Pearson: Yeah, I know. All right. Really good points Walter.
Robinson: Mark, can I ask Walt a question?
Pearson: Sure but we are running out of time.
Robinson: If I had corn on hand, Walt, and knew that placing and replacing cattle offered me no hedge wouldn't I be money ahead to sell that corn and pass on placing those cattle?
Hackney: Virgil, I'm a poor person for you to ask that question.
Pearson: Virgil lives in a - world Walt. I just - he is just not into livestock.
Robinson: I mean it's economics I guess.
Pearson: Yes Virgil. You close your eyes. You just do it Virgil.
Robinson: Well, let me ask this question. Are you seeing the folks retain heifers to rebuilt and restock the cattle?
Hackney: Very, very limited.
Hackney: There is some but it is very limited.
Pearson: Almost statistically insignificant. Less numbers - Walt and the last time you were on the show you confirmed that too.
Pearson: All right. If a - Virgil is our new host. Ok, let's turn to Virgil if we have time. Corn to soybeans. The tightness is still there, Virgil, and we are not exactly timely getting the corn in the ground. Hopefully we will be more timely getting the soybeans in the ground but that remains to be seen with what is in the weeks ahead. You mentioned the Dakotas have seen a little activity up there. Some of the private crop forecasters coming out saying we're going to be down, what did you say, three hundred thousand acres on corn?
Robinson: That was Sparks or Informa, Mark. There will be others that will follow in that track. Couple things I neglected to mention, I mentioned the cotton basis, corn and soybean basis is well above the three year average as well Mark. So if we use that as just a simple indicator when the basis is that strong it still suggests to me there is demand for that product both corn and soybeans. Now as mentioned there will be a new crop S&D released this coming Wednesday. I think post that, Mark, everyone will begin then to make projections in terms of if we do loose five hundred thousand acres or a million acres and trend line yield is attained or is not attained that will all pencil in to price discovery. My take on all of those combinations of variables, Mark, is that we have not to this point eliminated the statistical tight corn and soybean situation facing this country and the world in the next several months. We are way, way away from dong that. `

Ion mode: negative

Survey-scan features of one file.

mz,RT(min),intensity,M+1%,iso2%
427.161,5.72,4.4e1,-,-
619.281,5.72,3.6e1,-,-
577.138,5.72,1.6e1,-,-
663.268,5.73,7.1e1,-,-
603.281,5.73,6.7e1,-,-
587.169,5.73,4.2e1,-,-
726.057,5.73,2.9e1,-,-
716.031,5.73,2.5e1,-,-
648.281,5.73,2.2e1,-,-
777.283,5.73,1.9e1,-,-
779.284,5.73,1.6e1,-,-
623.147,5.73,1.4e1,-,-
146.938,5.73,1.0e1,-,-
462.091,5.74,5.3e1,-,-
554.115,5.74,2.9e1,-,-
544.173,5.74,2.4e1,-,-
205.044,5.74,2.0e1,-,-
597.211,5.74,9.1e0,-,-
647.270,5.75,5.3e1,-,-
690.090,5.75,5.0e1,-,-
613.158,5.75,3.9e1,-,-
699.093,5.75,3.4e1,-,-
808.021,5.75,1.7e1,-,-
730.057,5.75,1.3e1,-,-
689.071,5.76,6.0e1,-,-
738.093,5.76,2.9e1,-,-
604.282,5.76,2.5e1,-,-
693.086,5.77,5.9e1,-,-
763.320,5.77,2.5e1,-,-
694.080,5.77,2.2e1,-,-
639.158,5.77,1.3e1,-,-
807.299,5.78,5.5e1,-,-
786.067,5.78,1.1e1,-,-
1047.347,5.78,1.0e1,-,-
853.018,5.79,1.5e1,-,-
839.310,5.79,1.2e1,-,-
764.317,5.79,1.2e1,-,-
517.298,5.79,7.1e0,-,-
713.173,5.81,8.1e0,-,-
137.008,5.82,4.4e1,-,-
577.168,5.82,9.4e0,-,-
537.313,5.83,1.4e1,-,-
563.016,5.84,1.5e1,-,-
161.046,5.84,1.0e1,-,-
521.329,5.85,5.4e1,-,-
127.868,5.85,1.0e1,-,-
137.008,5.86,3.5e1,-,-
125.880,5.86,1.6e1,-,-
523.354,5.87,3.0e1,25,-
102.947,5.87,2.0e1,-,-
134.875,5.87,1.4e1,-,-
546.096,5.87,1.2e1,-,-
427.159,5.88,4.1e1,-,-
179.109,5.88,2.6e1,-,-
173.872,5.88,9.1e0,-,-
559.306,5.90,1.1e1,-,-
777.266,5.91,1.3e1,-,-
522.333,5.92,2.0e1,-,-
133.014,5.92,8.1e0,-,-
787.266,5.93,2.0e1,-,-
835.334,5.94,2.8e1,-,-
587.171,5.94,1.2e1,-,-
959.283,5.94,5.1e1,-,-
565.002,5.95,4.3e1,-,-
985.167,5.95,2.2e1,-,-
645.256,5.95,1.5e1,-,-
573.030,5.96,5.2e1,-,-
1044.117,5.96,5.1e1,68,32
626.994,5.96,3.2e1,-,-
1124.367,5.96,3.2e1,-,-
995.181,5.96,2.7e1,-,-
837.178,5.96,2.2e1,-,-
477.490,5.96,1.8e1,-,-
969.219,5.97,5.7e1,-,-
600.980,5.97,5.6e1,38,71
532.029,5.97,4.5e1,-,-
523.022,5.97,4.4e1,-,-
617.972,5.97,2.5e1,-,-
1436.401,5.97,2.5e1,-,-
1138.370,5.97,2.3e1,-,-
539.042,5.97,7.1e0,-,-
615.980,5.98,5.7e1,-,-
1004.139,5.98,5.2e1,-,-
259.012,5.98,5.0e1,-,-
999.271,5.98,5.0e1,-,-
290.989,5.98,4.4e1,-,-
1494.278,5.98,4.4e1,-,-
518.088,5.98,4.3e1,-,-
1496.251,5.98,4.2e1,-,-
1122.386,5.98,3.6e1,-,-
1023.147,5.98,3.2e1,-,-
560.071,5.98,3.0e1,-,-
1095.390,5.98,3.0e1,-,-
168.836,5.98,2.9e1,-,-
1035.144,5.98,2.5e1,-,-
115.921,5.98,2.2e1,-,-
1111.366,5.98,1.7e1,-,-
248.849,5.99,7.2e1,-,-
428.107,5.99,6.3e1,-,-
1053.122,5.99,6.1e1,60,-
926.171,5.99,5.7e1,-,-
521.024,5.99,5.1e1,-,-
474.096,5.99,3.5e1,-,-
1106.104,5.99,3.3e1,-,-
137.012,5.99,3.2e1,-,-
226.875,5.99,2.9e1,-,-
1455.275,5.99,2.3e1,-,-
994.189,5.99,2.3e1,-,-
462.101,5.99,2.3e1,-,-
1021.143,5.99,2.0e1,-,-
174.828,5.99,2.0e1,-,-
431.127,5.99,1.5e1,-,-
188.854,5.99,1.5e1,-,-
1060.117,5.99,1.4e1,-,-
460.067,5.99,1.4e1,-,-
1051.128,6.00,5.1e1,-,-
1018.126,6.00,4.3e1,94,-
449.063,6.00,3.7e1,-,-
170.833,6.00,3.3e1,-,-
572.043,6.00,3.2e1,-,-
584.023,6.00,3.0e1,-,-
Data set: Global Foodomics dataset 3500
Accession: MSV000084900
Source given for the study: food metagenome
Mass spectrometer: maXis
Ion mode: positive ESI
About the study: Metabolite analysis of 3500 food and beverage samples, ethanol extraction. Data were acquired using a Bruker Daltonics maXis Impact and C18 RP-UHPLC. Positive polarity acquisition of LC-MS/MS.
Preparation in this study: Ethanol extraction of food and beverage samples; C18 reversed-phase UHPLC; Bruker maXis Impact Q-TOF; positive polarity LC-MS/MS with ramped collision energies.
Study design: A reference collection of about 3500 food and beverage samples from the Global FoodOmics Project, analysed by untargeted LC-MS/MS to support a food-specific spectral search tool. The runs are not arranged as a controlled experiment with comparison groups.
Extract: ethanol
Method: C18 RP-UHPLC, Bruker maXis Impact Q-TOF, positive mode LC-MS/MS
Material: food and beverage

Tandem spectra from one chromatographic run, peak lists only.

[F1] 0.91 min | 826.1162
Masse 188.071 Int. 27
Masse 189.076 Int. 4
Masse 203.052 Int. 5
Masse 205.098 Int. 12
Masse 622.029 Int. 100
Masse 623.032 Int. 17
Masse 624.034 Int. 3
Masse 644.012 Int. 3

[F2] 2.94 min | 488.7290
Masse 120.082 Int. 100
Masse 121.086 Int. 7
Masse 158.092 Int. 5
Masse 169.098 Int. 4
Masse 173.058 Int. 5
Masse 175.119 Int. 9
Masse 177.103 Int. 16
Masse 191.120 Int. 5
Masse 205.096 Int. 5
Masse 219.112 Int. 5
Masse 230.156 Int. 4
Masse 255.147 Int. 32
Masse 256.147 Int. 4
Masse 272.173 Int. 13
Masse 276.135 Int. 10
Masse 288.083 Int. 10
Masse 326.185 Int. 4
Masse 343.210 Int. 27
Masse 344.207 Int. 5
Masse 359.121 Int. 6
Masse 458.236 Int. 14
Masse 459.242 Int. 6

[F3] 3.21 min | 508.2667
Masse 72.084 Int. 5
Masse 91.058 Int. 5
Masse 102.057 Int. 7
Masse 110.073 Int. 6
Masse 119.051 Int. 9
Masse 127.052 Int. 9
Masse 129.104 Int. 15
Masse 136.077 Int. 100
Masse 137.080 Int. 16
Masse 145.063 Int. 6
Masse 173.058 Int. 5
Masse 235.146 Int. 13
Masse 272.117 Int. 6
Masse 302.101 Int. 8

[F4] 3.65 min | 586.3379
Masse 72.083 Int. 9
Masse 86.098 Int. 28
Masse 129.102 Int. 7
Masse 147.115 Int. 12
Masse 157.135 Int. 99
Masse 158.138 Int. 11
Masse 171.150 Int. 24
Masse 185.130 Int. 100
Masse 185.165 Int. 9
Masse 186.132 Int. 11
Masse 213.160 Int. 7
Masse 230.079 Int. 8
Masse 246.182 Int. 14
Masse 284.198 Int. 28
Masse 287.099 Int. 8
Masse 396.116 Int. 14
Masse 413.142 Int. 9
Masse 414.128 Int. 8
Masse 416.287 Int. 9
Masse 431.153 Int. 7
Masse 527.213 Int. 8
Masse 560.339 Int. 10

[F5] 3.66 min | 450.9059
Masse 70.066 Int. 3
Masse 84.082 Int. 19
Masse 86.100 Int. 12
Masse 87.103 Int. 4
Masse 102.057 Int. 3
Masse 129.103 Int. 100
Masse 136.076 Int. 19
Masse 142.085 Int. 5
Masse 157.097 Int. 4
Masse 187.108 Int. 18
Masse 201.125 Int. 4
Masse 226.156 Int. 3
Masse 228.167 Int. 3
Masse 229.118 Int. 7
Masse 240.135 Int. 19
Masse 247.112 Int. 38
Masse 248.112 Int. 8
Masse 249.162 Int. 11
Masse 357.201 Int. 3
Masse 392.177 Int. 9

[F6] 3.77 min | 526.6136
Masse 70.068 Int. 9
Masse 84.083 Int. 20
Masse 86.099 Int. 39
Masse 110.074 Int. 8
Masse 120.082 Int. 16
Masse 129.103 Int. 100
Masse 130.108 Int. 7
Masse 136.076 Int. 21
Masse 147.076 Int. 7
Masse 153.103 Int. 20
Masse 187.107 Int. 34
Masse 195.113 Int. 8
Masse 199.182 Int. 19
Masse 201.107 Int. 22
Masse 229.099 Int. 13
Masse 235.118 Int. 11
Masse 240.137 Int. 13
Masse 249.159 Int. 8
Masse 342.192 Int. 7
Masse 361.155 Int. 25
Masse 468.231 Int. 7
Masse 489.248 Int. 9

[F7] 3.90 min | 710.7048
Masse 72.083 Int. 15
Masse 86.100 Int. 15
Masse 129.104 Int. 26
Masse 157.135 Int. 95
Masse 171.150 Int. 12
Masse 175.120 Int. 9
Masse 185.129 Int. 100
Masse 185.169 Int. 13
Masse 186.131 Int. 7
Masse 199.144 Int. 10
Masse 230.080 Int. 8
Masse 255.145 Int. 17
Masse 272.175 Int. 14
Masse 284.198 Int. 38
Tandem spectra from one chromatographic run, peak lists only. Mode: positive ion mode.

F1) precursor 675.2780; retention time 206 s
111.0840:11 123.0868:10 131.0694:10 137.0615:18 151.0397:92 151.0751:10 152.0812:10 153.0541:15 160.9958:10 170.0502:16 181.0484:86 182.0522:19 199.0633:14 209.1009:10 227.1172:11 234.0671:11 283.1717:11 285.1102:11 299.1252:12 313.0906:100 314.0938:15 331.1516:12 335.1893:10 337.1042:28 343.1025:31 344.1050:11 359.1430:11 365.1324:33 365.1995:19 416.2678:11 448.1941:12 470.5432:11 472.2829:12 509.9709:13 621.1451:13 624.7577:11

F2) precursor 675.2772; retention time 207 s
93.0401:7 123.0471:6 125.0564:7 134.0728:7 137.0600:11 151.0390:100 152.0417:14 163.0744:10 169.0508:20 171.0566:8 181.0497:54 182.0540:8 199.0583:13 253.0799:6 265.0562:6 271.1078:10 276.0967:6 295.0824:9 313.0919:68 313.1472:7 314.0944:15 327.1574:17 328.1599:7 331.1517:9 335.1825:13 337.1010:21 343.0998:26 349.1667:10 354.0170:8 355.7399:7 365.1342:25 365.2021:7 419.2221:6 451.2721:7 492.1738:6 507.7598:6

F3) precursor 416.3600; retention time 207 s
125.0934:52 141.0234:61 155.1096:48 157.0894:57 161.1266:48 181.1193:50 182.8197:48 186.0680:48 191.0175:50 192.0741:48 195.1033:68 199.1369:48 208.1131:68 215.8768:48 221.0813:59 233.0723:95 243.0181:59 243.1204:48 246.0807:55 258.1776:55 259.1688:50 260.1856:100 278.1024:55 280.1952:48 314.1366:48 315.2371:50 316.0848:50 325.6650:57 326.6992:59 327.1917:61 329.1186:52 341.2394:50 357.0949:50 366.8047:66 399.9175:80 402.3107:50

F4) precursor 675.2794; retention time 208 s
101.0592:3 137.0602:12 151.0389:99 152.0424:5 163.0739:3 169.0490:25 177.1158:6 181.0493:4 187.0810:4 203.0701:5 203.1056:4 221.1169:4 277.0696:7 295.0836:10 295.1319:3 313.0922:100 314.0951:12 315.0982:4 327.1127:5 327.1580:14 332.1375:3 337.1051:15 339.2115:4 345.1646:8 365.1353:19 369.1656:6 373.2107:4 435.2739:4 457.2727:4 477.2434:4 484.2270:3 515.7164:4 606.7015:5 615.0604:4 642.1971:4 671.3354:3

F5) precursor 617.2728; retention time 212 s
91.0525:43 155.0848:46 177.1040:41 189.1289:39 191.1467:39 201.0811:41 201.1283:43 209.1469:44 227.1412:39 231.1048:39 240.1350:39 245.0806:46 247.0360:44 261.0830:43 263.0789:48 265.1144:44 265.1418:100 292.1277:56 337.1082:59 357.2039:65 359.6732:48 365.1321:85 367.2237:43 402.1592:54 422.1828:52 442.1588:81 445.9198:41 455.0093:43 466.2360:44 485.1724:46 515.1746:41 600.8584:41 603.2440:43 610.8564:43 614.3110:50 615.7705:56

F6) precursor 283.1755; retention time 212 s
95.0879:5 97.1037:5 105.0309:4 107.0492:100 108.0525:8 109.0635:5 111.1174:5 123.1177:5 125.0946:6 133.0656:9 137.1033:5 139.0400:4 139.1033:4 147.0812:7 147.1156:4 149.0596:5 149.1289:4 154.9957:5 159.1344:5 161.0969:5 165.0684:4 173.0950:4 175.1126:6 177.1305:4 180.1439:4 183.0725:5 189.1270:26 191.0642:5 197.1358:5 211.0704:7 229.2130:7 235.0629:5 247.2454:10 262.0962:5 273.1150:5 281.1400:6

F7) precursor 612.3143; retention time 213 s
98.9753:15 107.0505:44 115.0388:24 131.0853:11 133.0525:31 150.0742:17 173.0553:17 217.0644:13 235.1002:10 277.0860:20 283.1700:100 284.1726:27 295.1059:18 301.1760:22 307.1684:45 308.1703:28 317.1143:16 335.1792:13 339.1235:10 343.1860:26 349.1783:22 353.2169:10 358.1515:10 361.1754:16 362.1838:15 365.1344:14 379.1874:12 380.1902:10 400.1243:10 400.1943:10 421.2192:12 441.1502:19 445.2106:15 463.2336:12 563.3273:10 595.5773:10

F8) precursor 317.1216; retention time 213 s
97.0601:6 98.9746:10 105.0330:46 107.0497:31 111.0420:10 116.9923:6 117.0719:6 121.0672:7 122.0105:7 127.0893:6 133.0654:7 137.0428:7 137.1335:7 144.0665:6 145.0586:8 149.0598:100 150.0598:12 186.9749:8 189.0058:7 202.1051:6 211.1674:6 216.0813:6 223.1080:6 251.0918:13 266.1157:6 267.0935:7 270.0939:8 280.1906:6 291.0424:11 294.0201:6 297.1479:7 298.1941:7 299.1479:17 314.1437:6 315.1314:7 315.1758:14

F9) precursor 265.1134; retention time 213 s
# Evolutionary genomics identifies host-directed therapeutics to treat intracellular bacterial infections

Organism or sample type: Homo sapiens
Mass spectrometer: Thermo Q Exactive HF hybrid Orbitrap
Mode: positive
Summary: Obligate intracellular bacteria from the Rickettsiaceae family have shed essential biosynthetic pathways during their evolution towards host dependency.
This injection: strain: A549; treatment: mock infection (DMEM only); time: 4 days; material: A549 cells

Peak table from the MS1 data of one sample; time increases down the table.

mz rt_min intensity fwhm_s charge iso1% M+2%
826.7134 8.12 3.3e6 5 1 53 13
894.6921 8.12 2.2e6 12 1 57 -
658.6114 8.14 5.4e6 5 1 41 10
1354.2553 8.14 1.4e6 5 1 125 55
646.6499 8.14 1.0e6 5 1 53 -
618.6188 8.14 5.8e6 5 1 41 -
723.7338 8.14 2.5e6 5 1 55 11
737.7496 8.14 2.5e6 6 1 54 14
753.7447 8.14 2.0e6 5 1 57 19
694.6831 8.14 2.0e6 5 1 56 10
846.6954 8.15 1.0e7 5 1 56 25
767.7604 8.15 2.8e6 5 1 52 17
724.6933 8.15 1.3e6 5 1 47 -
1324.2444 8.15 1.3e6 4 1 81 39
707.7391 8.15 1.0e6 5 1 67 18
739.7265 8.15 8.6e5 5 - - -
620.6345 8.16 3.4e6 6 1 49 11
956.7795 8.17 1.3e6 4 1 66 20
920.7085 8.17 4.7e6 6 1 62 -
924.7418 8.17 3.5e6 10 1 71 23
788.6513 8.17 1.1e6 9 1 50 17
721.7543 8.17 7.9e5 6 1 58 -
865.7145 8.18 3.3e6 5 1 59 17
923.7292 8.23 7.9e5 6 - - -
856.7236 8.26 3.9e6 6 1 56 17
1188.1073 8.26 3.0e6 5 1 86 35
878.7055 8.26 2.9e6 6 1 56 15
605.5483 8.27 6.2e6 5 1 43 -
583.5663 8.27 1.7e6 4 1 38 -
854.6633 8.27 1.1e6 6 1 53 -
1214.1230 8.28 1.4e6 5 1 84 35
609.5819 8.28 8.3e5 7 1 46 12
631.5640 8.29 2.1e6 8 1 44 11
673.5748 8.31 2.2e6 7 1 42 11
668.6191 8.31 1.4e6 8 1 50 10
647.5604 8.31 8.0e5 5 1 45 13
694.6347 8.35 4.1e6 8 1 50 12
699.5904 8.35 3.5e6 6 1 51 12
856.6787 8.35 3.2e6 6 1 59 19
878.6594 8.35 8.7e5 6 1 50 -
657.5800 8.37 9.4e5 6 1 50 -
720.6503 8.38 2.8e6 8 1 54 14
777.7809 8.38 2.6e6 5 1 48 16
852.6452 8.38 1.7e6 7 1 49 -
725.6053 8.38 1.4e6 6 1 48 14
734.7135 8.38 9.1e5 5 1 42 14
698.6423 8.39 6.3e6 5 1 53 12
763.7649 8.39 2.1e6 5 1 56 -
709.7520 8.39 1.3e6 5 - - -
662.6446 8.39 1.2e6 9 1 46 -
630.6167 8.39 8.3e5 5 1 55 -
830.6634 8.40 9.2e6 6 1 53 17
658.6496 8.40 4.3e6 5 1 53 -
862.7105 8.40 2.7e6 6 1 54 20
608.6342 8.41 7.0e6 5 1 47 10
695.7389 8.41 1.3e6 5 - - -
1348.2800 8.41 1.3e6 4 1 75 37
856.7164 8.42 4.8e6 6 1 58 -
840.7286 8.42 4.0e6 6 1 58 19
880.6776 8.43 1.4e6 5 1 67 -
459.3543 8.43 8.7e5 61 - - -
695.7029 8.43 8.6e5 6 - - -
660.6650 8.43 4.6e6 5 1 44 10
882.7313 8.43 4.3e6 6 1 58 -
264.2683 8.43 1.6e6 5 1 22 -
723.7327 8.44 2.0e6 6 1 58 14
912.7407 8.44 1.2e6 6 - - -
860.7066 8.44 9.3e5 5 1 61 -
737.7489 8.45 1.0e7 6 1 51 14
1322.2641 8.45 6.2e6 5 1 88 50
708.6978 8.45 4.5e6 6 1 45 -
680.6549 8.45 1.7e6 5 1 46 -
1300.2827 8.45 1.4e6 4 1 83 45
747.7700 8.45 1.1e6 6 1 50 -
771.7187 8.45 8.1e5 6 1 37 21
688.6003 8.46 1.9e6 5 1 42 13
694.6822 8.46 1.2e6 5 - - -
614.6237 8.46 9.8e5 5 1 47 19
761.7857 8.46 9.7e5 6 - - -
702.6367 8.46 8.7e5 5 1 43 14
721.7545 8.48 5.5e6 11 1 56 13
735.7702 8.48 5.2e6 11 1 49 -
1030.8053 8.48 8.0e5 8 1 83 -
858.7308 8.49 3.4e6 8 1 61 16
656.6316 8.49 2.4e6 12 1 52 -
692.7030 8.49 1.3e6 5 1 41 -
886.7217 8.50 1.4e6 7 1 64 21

Pearson: You bring up something that I find really interesting and that is we have seen this expansion of players in the commodity world and they kind of treat corn and beans, cotton, cattle, hogs, the same way they treat gold, silver, and in the more typically volatile - when the fundamentals of gold really are unchanged. Whereas the fundamentals in our business are exceptionally tight going forward. So we will start trading fundamentals more. Do you think that will draw back in these funds? Any idea where these funds are going to go next? They seem to have a big impact on our lives.
Robinson: I can't speak on behalf on what they will do Mark. But certainly I think there will be opportunities for them and they are constantly in search of opportunity. Particularly opportunity that rolls out quickly and returns quickly and commodities obviously fit that bill very, very well.
Pearson: We will see. It is going to be an interesting summer. I promise you that.
Pearson: Walt Hackney thank you. Virgil Robinson, thank you. Thank all of you for joining us here at our Market to Market website. Join us again next week when we will be talking more about what Virg mentioned that WASDE Report and some other issues as well. From all of us on Market to Market I'm Mark Pearson. Have a great week!